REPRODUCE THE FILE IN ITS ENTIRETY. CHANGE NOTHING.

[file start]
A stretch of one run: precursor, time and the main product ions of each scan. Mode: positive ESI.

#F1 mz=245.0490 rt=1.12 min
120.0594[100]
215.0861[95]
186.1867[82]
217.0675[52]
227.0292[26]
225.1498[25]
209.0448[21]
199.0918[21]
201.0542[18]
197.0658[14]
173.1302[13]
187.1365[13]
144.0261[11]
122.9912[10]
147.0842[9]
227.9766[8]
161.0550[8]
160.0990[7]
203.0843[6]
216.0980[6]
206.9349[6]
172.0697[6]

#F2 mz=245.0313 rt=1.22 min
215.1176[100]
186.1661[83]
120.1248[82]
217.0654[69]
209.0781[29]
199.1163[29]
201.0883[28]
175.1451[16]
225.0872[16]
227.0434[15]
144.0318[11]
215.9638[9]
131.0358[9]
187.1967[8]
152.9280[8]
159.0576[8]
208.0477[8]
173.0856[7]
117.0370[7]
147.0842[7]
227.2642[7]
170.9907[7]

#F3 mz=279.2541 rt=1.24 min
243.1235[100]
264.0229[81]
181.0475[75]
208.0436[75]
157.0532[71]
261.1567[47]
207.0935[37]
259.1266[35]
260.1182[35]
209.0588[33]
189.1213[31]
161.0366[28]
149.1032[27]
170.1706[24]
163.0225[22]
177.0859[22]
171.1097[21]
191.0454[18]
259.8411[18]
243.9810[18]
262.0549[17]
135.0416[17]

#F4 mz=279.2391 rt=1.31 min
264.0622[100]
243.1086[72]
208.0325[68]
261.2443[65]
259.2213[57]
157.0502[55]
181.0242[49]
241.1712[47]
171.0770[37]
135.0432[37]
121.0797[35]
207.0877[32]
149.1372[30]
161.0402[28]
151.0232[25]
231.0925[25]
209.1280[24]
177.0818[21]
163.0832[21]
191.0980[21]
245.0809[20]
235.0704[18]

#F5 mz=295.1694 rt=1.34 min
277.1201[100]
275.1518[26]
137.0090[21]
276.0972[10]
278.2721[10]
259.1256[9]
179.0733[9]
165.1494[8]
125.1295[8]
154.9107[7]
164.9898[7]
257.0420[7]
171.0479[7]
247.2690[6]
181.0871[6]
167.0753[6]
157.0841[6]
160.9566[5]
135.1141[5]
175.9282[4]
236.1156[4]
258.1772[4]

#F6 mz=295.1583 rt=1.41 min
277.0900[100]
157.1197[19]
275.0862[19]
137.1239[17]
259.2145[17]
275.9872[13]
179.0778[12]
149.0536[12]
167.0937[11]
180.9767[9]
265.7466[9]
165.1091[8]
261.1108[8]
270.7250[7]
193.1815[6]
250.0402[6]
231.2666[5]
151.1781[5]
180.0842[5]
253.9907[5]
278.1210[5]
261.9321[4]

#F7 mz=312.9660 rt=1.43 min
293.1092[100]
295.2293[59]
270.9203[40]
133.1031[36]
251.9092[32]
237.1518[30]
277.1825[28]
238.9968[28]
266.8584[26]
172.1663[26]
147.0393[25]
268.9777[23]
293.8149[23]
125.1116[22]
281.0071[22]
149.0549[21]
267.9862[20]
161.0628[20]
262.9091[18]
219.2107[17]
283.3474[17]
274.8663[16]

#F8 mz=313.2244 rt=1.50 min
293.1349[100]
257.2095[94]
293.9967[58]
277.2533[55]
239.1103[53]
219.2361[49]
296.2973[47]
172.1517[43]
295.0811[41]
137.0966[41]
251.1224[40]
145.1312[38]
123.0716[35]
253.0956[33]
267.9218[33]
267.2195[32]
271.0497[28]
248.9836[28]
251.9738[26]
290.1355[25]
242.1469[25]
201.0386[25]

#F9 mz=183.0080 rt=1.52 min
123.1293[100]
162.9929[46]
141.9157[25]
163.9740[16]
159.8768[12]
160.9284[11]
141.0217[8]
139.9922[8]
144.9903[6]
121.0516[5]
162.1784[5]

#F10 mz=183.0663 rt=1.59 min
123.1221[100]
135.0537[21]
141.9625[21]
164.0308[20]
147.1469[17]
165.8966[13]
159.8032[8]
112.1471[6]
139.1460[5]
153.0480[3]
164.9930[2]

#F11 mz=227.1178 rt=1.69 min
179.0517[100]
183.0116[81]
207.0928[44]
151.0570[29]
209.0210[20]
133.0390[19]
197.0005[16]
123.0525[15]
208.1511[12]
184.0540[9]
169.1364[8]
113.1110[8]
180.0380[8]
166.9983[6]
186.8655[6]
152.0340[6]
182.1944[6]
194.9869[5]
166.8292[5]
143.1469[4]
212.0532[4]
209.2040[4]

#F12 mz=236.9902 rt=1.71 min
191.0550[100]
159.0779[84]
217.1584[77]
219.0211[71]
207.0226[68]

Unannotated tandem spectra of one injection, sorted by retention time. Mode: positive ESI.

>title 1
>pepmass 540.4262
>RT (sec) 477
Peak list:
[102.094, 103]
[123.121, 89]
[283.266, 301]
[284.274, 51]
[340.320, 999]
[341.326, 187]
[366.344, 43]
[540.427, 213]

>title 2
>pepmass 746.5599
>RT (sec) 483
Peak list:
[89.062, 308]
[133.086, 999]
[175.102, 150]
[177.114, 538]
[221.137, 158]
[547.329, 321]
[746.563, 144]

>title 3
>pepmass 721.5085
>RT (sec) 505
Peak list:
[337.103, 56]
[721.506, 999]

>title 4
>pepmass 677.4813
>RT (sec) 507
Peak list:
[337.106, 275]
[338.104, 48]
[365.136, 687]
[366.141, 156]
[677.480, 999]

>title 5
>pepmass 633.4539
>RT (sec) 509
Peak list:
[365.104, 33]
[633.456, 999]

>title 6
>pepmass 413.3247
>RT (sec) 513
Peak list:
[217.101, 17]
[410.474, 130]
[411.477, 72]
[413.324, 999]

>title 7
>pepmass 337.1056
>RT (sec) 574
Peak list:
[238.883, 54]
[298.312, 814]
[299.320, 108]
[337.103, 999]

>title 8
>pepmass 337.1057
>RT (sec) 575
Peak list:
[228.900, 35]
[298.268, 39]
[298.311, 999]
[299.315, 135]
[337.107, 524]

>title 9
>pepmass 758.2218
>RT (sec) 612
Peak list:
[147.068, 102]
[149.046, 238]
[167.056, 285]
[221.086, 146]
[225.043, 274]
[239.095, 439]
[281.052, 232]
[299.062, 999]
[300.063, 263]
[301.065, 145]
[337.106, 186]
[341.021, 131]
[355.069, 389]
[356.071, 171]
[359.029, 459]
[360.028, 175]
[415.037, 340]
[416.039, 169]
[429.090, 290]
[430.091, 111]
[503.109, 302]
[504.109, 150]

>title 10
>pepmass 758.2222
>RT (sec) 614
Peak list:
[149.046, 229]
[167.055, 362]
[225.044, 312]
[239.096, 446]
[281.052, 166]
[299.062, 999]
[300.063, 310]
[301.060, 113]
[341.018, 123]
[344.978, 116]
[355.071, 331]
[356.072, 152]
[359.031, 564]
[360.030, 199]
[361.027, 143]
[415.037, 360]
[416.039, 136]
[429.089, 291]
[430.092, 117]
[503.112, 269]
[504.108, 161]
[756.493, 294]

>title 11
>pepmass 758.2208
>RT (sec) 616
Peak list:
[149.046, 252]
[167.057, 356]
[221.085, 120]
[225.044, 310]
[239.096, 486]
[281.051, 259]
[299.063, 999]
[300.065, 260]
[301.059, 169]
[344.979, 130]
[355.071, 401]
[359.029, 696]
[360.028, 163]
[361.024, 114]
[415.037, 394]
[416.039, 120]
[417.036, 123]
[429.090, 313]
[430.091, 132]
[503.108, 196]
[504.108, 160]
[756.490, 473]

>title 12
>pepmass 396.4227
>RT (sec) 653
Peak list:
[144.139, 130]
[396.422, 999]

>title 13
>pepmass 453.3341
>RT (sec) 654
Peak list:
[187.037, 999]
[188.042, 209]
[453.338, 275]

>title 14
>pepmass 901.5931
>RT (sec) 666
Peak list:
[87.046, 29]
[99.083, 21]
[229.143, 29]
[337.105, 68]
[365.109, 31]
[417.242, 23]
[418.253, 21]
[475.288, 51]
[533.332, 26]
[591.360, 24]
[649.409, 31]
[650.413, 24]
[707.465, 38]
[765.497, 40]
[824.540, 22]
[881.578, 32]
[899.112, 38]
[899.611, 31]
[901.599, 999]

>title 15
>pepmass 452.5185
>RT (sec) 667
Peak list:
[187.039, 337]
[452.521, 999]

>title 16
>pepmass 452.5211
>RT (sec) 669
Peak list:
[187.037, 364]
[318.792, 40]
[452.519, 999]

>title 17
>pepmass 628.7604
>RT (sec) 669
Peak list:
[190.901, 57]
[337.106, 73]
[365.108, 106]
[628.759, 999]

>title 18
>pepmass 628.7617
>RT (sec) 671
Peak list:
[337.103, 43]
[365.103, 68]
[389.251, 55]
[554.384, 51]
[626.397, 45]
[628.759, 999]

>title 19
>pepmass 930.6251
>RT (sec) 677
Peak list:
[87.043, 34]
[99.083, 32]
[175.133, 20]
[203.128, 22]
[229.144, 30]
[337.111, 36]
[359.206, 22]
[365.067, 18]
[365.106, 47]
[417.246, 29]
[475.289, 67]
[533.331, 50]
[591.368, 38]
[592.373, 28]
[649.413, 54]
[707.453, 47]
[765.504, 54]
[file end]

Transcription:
A stretch of one run: precursor, time and the main product ions of each scan. Mode: positive ESI.

#F1 mz=245.0490 rt=1.12 min
120.0594[100]
215.0861[95]
186.1867[82]
217.0675[52]
227.0292[26]
225.1498[25]
209.0448[21]
199.0918[21]
201.0542[18]
197.0658[14]
173.1302[13]
187.1365[13]
144.0261[11]
122.9912[10]
147.0842[9]
227.9766[8]
161.0550[8]
160.0990[7]
203.0843[6]
216.0980[6]
206.9349[6]
172.0697[6]

#F2 mz=245.0313 rt=1.22 min
215.1176[100]
186.1661[83]
120.1248[82]
217.0654[69]
209.0781[29]
199.1163[29]
201.0883[28]
175.1451[16]
225.0872[16]
227.0434[15]
144.0318[11]
215.9638[9]
131.0358[9]
187.1967[8]
152.9280[8]
159.0576[8]
208.0477[8]
173.0856[7]
117.0370[7]
147.0842[7]
227.2642[7]
170.9907[7]

#F3 mz=279.2541 rt=1.24 min
243.1235[100]
264.0229[81]
181.0475[75]
208.0436[75]
157.0532[71]
261.1567[47]
207.0935[37]
259.1266[35]
260.1182[35]
209.0588[33]
189.1213[31]
161.0366[28]
149.1032[27]
170.1706[24]
163.0225[22]
177.0859[22]
171.1097[21]
191.0454[18]
259.8411[18]
243.9810[18]
262.0549[17]
135.0416[17]

#F4 mz=279.2391 rt=1.31 min
264.0622[100]
243.1086[72]
208.0325[68]
261.2443[65]
259.2213[57]
157.0502[55]
181.0242[49]
241.1712[47]
171.0770[37]
135.0432[37]
121.0797[35]
207.0877[32]
149.1372[30]
161.0402[28]
151.0232[25]
231.0925[25]
209.1280[24]
177.0818[21]
163.0832[21]
191.0980[21]
245.0809[20]
235.0704[18]

#F5 mz=295.1694 rt=1.34 min
277.1201[100]
275.1518[26]
137.0090[21]
276.0972[10]
278.2721[10]
259.1256[9]
179.0733[9]
165.1494[8]
125.1295[8]
154.9107[7]
164.9898[7]
257.0420[7]
171.0479[7]
247.2690[6]
181.0871[6]
167.0753[6]
157.0841[6]
160.9566[5]
135.1141[5]
175.9282[4]
236.1156[4]
258.1772[4]

#F6 mz=295.1583 rt=1.41 min
277.0900[100]
157.1197[19]
275.0862[19]
137.1239[17]
259.2145[17]
275.9872[13]
179.0778[12]
149.0536[12]
167.0937[11]
180.9767[9]
265.7466[9]
165.1091[8]
261.1108[8]
270.7250[7]
193.1815[6]
250.0402[6]
231.2666[5]
151.1781[5]
180.0842[5]
253.9907[5]
278.1210[5]
261.9321[4]

#F7 mz=312.9660 rt=1.43 min
293.1092[100]
295.2293[59]
270.9203[40]
133.1031[36]
251.9092[32]
237.1518[30]
277.1825[28]
238.9968[28]
266.8584[26]
172.1663[26]
147.0393[25]
268.9777[23]
293.8149[23]
125.1116[22]
281.0071[22]
149.0549[21]
267.9862[20]
161.0628[20]
262.9091[18]
219.2107[17]
283.3474[17]
274.8663[16]

#F8 mz=313.2244 rt=1.50 min
293.1349[100]
257.2095[94]
293.9967[58]
277.2533[55]
239.1103[53]
219.2361[49]
296.2973[47]
172.1517[43]
295.0811[41]
137.0966[41]
251.1224[40]
145.1312[38]
123.0716[35]
253.0956[33]
267.9218[33]
267.2195[32]
271.0497[28]
248.9836[28]
251.9738[26]
290.1355[25]
242.1469[25]
201.0386[25]

#F9 mz=183.0080 rt=1.52 min
123.1293[100]
162.9929[46]
141.9157[25]
163.9740[16]
159.8768[12]
160.9284[11]
141.0217[8]
139.9922[8]
144.9903[6]
121.0516[5]
162.1784[5]

#F10 mz=183.0663 rt=1.59 min
123.1221[100]
135.0537[21]
141.9625[21]
164.0308[20]
147.1469[17]
165.8966[13]
159.8032[8]
112.1471[6]
139.1460[5]
153.0480[3]
164.9930[2]

#F11 mz=227.1178 rt=1.69 min
179.0517[100]
183.0116[81]
207.0928[44]
151.0570[29]
209.0210[20]
133.0390[19]
197.0005[16]
123.0525[15]
208.1511[12]
184.0540[9]
169.1364[8]
113.1110[8]
180.0380[8]
166.9983[6]
186.8655[6]
152.0340[6]
182.1944[6]
194.9869[5]
166.8292[5]
143.1469[4]
212.0532[4]
209.2040[4]

#F12 mz=236.9902 rt=1.71 min
191.0550[100]
159.0779[84]
217.1584[77]
219.0211[71]
207.0226[68]

Unannotated tandem spectra of one injection, sorted by retention time. Mode: positive ESI.

>title 1
>pepmass 540.4262
>RT (sec) 477
Peak list:
[102.094, 103]
[123.121, 89]
[283.266, 301]
[284.274, 51]
[340.320, 999]
[341.326, 187]
[366.344, 43]
[540.427, 213]

>title 2
>pepmass 746.5599
>RT (sec) 483
Peak list:
[89.062, 308]
[133.086, 999]
[175.102, 150]
[177.114, 538]
[221.137, 158]
[547.329, 321]
[746.563, 144]

>title 3
>pepmass 721.5085
>RT (sec) 505
Peak list:
[337.103, 56]
[721.506, 999]

>title 4
>pepmass 677.4813
>RT (sec) 507
Peak list:
[337.106, 275]
[338.104, 48]
[365.136, 687]
[366.141, 156]
[677.480, 999]

>title 5
>pepmass 633.4539
>RT (sec) 509
Peak list:
[365.104, 33]
[633.456, 999]

>title 6
>pepmass 413.3247
>RT (sec) 513
Peak list:
[217.101, 17]
[410.474, 130]
[411.477, 72]
[413.324, 999]

>title 7
>pepmass 337.1056
>RT (sec) 574
Peak list:
[238.883, 54]
[298.312, 814]
[299.320, 108]
[337.103, 999]

>title 8
>pepmass 337.1057
>RT (sec) 575
Peak list:
[228.900, 35]
[298.268, 39]
[298.311, 999]
[299.315, 135]
[337.107, 524]

>title 9
>pepmass 758.2218
>RT (sec) 612
Peak list:
[147.068, 102]
[149.046, 238]
[167.056, 285]
[221.086, 146]
[225.043, 274]
[239.095, 439]
[281.052, 232]
[299.062, 999]
[300.063, 263]
[301.065, 145]
[337.106, 186]
[341.021, 131]
[355.069, 389]
[356.071, 171]
[359.029, 459]
[360.028, 175]
[415.037, 340]
[416.039, 169]
[429.090, 290]
[430.091, 111]
[503.109, 302]
[504.109, 150]

>title 10
>pepmass 758.2222
>RT (sec) 614
Peak list:
[149.046, 229]
[167.055, 362]
[225.044, 312]
[239.096, 446]
[281.052, 166]
[299.062, 999]
[300.063, 310]
[301.060, 113]
[341.018, 123]
[344.978, 116]
[355.071, 331]
[356.072, 152]
[359.031, 564]
[360.030, 199]
[361.027, 143]
[415.037, 360]
[416.039, 136]
[429.089, 291]
[430.092, 117]
[503.112, 269]
[504.108, 161]
[756.493, 294]

>title 11
>pepmass 758.2208
>RT (sec) 616
Peak list:
[149.046, 252]
[167.057, 356]
[221.085, 120]
[225.044, 310]
[239.096, 486]
[281.051, 259]
[299.063, 999]
[300.065, 260]
[301.059, 169]
[344.979, 130]
[355.071, 401]
[359.029, 696]
[360.028, 163]
[361.024, 114]
[415.037, 394]
[416.039, 120]
[417.036, 123]
[429.090, 313]
[430.091, 132]
[503.108, 196]
[504.108, 160]
[756.490, 473]

>title 12
>pepmass 396.4227
>RT (sec) 653
Peak list:
[144.139, 130]
[396.422, 999]

>title 13
>pepmass 453.3341
>RT (sec) 654
Peak list:
[187.037, 999]
[188.042, 209]
[453.338, 275]

>title 14
>pepmass 901.5931
>RT (sec) 666
Peak list:
[87.046, 29]
[99.083, 21]
[229.143, 29]
[337.105, 68]
[365.109, 31]
[417.242, 23]
[418.253, 21]
[475.288, 51]
[533.332, 26]
[591.360, 24]
[649.409, 31]
[650.413, 24]
[707.465, 38]
[765.497, 40]
[824.540, 22]
[881.578, 32]
[899.112, 38]
[899.611, 31]
[901.599, 999]

>title 15
>pepmass 452.5185
>RT (sec) 667
Peak list:
[187.039, 337]
[452.521, 999]

>title 16
>pepmass 452.5211
>RT (sec) 669
Peak list:
[187.037, 364]
[318.792, 40]
[452.519, 999]

>title 17
>pepmass 628.7604
>RT (sec) 669
Peak list:
[190.901, 57]
[337.106, 73]
[365.108, 106]
[628.759, 999]

>title 18
>pepmass 628.7617
>RT (sec) 671
Peak list:
[337.103, 43]
[365.103, 68]
[389.251, 55]
[554.384, 51]
[626.397, 45]
[628.759, 999]

>title 19
>pepmass 930.6251
>RT (sec) 677
Peak list:
[87.043, 34]
[99.083, 32]
[175.133, 20]
[203.128, 22]
[229.144, 30]
[337.111, 36]
[359.206, 22]
[365.067, 18]
[365.106, 47]
[417.246, 29]
[475.289, 67]
[533.331, 50]
[591.368, 38]
[592.373, 28]
[649.413, 54]
[707.453, 47]
[765.504, 54]